The first US Zika travel advisory issued by the Centers for Disease Control and Prevention earlier this month is exposing a significant insurance coverage gap that puts hundreds of businesses on track for large losses.
Deterred by fear of the mosquito-borne illness, many travelers and part-time residents are canceling plans to visit the Miami area – and Florida in general – leaving businesses open to depressed revenue. At greatest risk is the state’s $82 billion tourism industry.
In two days, travel agency Ovation Vacations registered 38 canceled Florida reservations while Atlanta-based KK Travels Worldwide noted an uptick in canceled trips by pregnant women and young couples. Miami restaurateur Ivette Naranjo has also pointed to Zika as the cause of a recent dampening effect on her business.
“Usually we have from 250 to 350 people a night in the summer, and we had about 40 people come in,” Naranjo said of a recent Saturday night – her worst ever.
Yet traditional business interruption insurance policies require physical property damage as a trigger for coverage, and even more inclusive policies are contingent on official quarantines and other governmental restrictions. So what coverage – if any – responds to simple fear?
“Most civil authority coverage within business interruption property policies requires a covered or non-excluded peril and physical damage most likely to trigger coverage,” Marsh
said recently of the Zika virus. “However, some hospitality and gaming companies or others in related industries have a version of this coverage for ‘loss of attraction’ with notifiable disease as one of the triggers.”
Such a “loss of attraction” extension can be defined in many ways, and can be worded to indemnify against losses arising from a number of triggers – potentially including Zika. Yet “very few” businesses are likely to have it, an Insurance Information Institute spokesperson said, and brokers would likely have to revisit coverage in order to guarantee such protection.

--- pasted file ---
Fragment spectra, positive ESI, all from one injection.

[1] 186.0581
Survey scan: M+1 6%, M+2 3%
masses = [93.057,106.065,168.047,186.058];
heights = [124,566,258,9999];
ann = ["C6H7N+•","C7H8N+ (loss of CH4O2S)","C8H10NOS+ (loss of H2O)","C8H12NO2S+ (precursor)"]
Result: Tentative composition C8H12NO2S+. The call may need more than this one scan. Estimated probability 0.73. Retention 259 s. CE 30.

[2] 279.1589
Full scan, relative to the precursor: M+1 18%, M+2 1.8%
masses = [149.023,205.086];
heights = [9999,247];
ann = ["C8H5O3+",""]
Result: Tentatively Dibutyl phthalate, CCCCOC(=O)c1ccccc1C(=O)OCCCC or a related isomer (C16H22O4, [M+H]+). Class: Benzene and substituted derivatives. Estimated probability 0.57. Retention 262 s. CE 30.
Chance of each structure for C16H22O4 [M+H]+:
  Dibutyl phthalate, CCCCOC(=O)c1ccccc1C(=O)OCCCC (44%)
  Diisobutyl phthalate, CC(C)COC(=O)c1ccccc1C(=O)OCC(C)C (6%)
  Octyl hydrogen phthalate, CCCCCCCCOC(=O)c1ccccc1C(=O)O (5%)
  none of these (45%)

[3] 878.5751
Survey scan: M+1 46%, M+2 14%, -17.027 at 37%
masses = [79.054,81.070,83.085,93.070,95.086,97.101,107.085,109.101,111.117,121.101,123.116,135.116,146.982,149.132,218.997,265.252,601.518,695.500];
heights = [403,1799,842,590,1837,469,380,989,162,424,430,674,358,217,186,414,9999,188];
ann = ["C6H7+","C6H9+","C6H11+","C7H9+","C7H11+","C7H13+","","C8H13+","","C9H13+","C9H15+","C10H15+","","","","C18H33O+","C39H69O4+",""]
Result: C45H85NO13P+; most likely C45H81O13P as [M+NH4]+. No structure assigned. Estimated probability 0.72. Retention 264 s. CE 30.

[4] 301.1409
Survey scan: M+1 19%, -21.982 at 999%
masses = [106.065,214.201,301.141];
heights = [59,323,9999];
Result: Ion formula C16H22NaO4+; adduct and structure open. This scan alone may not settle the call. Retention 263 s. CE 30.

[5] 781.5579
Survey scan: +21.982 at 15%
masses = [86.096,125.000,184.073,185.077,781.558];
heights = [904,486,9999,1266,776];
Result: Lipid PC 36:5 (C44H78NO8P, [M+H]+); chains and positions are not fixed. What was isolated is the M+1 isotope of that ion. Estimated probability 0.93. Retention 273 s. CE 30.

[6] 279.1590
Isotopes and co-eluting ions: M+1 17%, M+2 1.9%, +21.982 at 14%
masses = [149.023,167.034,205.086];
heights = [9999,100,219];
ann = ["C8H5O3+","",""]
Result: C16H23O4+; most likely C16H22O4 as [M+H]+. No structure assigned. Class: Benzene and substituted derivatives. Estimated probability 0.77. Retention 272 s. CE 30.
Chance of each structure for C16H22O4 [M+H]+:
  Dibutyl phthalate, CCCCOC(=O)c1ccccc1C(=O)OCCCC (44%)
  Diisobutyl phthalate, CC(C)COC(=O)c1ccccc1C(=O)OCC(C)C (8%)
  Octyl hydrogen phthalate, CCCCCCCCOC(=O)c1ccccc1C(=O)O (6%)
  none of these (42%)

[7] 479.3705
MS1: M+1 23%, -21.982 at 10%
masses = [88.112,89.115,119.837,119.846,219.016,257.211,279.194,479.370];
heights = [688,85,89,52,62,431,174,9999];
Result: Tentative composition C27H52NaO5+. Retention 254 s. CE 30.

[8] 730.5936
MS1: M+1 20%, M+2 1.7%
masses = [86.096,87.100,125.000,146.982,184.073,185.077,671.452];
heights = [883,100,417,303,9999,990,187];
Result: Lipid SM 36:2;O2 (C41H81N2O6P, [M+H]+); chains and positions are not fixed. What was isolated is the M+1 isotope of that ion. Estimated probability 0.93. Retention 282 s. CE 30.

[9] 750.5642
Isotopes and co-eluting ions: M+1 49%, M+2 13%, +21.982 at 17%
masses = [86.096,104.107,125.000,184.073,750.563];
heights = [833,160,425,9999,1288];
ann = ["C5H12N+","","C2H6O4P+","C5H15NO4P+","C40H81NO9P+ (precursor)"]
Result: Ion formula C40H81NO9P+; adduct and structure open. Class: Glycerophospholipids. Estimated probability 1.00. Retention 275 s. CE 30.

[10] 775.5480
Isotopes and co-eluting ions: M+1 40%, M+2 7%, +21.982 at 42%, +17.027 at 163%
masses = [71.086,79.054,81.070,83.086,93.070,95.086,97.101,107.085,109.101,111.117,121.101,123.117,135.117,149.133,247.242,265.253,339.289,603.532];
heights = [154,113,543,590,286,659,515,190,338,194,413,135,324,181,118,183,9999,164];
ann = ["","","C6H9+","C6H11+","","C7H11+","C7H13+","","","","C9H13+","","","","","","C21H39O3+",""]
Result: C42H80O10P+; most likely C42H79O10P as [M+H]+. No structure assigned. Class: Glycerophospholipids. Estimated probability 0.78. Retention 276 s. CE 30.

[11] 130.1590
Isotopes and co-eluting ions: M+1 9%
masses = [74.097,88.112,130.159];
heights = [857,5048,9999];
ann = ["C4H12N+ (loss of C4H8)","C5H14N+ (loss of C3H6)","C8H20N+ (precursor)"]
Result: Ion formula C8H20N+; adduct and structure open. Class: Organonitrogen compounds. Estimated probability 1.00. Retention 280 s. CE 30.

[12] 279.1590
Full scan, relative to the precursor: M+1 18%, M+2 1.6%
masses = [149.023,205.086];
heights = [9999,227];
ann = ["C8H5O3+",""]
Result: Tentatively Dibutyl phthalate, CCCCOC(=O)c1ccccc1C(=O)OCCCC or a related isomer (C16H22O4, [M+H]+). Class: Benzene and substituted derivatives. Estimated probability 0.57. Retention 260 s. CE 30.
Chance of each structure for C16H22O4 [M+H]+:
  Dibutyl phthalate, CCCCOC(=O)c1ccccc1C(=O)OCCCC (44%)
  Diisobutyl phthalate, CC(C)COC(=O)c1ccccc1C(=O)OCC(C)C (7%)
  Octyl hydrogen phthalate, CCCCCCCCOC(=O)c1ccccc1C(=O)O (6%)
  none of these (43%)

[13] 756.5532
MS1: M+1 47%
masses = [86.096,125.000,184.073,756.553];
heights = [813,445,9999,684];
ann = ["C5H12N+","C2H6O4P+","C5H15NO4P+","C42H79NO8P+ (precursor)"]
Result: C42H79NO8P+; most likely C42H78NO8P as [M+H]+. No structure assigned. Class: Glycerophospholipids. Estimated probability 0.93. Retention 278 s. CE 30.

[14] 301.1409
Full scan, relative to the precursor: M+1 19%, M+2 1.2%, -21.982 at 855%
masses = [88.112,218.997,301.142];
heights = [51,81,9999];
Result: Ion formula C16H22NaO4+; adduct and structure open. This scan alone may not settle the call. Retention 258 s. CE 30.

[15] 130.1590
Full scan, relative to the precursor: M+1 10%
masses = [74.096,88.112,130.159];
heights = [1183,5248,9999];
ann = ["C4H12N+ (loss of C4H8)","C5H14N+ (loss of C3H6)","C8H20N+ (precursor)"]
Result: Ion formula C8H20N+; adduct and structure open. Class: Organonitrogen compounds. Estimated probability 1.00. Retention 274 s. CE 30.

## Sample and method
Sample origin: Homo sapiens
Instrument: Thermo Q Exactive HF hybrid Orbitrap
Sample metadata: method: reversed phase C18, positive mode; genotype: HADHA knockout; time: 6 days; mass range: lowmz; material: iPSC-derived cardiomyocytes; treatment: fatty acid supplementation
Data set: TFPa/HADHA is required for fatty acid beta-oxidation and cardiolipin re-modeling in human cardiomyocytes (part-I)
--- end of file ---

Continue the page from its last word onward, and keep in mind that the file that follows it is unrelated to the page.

At the same time, some major insurance companies are already writing Zika exclusions into certain policies. Several major business conferences in the Miami area have been canceled over Zika fears, and business travel is expected to suffer nearly as much as travel for pleasure – and potentially without redress.
Several insurance companies confirmed to Reuters that they are including exclusion clauses in cancelation coverage for events in Zika hot beds like Brazil. Such clauses can affect anything from rock concerts to trade shows and exhibitions.
“We do consider applying Zika-specific exclusions when we see events taking place in certain areas of the world like South America,” said Jeremy Cooke, contingency underwriter at ProSight.
In general, many insurers also include blanket exclusions for communicable diseases – a precaution borne of concern over the 2001 foot-and-mouth disease outbreak in Britain and SARS in Singapore and Toronto.
The only potential element of doubt for existing policyholders is how insurers – and perhaps eventual courts – define Zika. Much about the disease is still unknown, including whether it can be classified as a communicable threat as it is transmitted by mosquitoes.
“I personally would always view it as a communicable disease, despite some wordings referring to airborne pathogens or other characteristics that do not fit the Zika virus,” said Cooke.
Cover may still be available for Zika cancelations, but insurers say it would come with a “significant” premium. And even when in place, it’s likely unhelpful for the fear-based cancelation decisions seen in the US.
“It must be a necessary cancellation [for cover to apply],” said Elizabeth Seeger, contingency underwriter at Hiscox
. “An insured can’t choose to stop their event.”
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